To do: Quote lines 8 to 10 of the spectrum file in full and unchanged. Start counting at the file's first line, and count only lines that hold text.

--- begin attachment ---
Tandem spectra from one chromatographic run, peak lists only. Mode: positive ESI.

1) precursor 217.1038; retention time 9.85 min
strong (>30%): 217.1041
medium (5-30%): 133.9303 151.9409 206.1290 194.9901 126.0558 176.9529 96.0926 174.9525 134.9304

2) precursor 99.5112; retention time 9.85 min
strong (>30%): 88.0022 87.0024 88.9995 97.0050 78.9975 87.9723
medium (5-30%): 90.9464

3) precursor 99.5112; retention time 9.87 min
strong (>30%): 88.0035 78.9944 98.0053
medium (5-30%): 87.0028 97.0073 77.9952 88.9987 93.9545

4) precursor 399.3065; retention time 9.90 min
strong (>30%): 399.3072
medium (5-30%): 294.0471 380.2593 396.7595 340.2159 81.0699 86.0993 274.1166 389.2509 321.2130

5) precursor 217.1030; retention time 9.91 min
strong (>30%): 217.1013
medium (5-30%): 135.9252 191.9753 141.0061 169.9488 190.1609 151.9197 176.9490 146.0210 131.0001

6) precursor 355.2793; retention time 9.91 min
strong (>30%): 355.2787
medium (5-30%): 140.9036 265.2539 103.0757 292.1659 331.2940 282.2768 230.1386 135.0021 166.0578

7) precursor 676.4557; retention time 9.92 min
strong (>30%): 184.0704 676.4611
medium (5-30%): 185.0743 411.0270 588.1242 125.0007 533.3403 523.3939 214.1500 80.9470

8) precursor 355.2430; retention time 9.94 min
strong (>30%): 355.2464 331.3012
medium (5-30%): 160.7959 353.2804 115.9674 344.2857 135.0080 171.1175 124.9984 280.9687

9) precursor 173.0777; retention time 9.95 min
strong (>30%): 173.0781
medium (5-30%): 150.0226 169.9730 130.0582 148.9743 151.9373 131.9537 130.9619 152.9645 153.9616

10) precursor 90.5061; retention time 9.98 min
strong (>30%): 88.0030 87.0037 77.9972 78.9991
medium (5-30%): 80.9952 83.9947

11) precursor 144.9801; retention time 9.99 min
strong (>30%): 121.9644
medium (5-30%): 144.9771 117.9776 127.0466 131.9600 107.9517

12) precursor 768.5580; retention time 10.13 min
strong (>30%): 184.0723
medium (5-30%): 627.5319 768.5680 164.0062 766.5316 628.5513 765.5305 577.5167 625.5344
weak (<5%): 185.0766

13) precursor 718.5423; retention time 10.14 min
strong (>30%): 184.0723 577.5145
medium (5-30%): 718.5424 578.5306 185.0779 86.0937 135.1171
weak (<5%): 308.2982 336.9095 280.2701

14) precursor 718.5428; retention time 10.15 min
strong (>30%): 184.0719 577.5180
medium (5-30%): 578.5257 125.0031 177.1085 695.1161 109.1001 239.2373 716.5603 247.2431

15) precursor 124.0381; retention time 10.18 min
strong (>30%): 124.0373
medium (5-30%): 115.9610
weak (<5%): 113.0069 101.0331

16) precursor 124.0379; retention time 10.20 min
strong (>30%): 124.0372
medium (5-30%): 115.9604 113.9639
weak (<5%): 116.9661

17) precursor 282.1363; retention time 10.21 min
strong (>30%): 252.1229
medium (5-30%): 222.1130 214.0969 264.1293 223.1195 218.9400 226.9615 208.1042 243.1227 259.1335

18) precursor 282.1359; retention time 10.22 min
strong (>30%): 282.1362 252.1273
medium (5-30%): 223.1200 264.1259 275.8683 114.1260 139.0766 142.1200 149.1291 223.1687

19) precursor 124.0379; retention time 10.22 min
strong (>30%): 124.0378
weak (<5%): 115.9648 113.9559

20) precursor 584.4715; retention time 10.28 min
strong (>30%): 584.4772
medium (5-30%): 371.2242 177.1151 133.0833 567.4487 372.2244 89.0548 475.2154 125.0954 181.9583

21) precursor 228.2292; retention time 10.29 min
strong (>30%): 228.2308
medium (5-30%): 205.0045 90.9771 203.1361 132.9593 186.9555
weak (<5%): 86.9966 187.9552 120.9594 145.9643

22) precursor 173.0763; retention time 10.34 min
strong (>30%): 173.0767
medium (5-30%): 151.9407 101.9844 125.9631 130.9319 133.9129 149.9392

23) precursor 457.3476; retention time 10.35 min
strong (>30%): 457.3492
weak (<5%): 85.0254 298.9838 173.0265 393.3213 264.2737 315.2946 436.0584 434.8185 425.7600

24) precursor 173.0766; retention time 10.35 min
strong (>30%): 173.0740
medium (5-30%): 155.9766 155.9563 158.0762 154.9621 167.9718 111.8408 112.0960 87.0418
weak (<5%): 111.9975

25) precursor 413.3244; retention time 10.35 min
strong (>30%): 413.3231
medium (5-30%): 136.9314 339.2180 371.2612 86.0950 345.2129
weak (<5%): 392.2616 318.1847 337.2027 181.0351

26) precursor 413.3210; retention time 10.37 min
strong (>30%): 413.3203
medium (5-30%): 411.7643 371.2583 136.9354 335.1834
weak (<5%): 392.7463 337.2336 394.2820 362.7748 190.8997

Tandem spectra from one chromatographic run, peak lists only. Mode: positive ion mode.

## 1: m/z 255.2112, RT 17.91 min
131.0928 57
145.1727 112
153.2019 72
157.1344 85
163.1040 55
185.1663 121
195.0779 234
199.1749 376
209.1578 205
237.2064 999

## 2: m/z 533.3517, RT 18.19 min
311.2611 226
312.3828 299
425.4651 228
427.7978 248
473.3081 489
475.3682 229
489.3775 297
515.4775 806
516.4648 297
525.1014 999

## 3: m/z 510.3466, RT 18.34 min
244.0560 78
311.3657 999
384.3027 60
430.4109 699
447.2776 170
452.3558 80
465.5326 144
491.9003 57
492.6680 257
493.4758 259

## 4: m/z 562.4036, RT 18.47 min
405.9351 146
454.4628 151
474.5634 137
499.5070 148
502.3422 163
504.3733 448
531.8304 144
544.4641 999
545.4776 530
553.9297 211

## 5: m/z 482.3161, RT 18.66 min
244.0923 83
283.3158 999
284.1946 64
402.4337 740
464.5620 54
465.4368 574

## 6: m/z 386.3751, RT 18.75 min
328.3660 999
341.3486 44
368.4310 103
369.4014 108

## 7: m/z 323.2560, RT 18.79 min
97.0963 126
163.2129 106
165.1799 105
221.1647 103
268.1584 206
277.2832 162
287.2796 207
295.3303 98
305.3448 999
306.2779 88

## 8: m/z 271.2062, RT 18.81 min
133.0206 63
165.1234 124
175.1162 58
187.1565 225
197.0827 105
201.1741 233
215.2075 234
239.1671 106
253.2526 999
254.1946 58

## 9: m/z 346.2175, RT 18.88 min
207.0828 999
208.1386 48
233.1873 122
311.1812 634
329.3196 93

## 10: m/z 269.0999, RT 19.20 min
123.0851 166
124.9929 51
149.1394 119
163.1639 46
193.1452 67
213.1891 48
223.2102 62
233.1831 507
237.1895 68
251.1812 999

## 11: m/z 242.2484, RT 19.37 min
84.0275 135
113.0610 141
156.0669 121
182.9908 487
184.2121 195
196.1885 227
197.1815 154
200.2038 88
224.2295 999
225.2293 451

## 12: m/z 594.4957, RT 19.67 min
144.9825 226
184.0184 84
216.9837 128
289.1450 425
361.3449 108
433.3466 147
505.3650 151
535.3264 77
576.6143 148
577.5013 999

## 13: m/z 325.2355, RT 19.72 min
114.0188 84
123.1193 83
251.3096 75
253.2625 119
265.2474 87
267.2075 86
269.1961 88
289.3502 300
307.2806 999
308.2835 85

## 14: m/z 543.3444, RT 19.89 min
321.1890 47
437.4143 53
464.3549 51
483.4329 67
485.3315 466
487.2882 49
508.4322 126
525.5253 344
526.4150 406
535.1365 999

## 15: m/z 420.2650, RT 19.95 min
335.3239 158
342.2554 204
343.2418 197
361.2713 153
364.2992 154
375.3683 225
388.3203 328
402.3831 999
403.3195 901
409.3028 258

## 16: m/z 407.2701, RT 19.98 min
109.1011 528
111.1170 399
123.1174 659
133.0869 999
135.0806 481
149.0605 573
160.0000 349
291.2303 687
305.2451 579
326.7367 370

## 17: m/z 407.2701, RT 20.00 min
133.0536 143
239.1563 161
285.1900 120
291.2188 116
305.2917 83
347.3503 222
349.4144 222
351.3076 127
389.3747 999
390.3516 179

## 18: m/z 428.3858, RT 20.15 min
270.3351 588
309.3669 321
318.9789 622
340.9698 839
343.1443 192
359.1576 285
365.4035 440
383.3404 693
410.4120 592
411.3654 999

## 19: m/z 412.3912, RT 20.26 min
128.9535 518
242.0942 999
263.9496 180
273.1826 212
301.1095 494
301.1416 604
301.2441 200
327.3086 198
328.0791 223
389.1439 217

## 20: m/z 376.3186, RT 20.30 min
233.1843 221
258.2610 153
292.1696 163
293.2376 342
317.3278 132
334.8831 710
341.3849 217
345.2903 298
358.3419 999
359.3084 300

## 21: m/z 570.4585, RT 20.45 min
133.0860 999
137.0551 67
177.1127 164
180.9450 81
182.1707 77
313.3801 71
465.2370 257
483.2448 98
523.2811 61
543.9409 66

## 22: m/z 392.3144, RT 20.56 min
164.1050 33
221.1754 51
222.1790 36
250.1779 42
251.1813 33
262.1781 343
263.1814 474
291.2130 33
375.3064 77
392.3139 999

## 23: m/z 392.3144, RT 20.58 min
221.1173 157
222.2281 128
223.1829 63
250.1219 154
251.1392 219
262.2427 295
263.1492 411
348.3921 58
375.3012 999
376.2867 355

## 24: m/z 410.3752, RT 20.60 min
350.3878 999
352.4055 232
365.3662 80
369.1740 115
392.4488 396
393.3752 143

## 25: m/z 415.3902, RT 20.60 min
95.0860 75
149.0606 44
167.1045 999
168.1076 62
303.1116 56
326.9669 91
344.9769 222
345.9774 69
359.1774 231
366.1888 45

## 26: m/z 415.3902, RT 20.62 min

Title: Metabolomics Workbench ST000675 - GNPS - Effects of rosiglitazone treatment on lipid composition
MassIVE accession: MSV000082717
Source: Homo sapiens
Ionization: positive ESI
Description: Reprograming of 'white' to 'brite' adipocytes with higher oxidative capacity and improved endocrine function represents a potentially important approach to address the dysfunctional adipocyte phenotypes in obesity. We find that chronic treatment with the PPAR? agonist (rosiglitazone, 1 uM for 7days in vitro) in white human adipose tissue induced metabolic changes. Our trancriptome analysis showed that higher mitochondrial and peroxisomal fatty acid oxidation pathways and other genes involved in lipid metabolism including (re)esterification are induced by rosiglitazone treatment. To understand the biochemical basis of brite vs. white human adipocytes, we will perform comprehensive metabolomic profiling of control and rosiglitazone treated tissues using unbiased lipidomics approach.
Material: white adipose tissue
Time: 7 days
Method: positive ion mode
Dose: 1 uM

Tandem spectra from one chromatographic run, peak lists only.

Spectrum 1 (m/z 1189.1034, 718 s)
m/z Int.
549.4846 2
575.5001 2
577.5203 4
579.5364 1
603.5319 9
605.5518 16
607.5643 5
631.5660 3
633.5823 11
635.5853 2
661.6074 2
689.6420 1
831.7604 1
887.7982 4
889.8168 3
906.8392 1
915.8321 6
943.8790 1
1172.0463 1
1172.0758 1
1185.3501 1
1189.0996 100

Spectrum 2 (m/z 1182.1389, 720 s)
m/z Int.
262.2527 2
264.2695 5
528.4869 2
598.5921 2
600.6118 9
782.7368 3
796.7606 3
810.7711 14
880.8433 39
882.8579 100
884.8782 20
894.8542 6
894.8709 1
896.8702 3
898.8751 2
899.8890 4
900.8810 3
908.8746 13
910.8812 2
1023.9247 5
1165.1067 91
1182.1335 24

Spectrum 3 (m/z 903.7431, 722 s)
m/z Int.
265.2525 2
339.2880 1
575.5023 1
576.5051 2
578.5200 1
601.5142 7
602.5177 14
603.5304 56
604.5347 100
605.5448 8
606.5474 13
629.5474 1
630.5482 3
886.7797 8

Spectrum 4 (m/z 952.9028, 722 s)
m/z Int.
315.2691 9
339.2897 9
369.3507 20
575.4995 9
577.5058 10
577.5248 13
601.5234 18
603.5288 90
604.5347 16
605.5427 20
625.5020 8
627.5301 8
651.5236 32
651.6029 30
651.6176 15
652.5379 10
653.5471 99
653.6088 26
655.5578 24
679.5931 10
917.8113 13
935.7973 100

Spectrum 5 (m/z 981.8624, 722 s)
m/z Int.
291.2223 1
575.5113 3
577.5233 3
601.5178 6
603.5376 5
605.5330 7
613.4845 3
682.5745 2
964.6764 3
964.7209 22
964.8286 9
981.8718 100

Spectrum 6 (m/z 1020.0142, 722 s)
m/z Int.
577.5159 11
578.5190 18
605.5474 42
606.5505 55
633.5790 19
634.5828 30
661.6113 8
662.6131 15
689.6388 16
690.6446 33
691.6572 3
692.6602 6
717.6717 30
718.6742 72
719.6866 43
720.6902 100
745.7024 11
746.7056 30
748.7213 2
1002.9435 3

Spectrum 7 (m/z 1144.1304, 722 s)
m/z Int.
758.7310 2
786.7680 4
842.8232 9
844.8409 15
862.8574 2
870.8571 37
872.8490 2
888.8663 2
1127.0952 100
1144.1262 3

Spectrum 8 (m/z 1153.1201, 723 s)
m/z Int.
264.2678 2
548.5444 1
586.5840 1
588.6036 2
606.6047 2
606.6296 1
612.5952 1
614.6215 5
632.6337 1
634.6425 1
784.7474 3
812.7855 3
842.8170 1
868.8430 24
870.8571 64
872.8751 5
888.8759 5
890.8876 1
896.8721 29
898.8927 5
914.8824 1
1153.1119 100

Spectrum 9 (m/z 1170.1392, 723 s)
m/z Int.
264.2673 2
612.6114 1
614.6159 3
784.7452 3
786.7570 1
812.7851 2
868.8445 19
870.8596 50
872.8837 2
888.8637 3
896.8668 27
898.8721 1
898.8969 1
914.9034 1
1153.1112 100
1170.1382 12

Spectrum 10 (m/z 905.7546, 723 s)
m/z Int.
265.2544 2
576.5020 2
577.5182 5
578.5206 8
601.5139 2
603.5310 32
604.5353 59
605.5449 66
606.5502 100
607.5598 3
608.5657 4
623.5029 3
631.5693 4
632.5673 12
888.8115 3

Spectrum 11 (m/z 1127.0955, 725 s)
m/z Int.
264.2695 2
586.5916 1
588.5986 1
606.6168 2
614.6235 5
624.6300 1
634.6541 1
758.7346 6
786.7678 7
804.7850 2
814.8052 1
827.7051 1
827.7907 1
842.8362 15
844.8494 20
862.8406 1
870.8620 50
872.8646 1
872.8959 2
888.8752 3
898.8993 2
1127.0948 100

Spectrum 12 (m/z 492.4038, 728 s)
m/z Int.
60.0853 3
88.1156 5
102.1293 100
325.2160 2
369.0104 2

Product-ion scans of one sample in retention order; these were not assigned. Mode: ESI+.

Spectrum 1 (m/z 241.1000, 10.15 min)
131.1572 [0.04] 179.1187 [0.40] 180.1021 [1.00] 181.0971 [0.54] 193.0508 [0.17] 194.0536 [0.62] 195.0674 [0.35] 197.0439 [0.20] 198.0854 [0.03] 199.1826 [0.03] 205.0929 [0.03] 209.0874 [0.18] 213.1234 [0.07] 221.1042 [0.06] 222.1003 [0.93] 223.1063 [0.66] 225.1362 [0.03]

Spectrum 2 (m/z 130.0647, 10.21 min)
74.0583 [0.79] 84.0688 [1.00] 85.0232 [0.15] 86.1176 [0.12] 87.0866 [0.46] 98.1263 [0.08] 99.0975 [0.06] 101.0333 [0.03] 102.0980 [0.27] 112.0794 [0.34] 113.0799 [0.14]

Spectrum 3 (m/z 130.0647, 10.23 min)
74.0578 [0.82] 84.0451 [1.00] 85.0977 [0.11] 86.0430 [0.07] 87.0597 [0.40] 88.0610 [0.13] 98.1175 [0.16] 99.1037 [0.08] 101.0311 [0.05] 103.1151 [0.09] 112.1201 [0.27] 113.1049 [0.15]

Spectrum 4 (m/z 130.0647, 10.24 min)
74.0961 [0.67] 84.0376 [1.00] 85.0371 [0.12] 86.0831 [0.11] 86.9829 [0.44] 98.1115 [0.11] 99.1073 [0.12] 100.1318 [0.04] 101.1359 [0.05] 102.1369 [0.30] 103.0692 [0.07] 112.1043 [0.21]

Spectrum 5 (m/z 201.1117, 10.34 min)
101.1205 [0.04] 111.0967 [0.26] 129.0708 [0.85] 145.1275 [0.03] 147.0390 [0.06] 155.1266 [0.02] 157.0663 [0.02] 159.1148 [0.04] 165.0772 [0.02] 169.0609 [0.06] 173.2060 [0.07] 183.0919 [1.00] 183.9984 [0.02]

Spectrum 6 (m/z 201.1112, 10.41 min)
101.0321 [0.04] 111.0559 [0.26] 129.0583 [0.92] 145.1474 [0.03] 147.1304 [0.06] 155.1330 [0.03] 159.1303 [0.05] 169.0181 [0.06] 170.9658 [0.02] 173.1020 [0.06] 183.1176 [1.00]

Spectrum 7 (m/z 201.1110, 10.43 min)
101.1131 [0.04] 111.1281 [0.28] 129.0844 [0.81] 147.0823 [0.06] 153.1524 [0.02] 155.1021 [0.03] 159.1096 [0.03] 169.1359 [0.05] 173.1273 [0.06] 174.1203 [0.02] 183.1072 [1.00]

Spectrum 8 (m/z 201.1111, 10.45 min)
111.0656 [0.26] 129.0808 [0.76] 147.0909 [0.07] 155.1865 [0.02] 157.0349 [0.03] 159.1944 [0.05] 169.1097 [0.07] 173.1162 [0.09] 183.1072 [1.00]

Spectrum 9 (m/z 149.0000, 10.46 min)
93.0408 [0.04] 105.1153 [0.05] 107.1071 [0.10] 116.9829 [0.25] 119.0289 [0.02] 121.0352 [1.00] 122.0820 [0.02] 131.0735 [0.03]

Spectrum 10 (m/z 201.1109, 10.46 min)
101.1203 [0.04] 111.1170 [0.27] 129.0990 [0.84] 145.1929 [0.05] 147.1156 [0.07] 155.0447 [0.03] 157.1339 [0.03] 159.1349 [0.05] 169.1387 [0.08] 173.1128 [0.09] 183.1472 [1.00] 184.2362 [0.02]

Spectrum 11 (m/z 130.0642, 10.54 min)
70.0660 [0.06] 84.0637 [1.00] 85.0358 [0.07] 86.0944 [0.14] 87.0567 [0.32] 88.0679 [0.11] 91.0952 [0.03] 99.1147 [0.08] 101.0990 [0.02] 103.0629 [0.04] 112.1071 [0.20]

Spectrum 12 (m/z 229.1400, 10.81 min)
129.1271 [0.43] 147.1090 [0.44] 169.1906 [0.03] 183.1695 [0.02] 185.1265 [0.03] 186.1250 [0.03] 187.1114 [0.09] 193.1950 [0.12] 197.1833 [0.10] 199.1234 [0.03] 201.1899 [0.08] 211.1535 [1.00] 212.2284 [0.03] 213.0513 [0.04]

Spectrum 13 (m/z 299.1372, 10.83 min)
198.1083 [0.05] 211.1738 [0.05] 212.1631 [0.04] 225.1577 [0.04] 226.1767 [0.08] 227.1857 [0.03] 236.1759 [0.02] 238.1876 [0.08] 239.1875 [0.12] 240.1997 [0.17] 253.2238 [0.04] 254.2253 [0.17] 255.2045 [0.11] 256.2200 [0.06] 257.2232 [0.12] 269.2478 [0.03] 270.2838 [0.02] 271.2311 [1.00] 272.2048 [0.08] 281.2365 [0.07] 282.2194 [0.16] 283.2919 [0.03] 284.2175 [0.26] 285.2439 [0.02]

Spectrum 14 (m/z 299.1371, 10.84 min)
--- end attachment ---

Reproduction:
3) precursor 99.5112; retention time 9.87 min
strong (>30%): 88.0035 78.9944 98.0053
medium (5-30%): 87.0028 97.0073 77.9952 88.9987 93.9545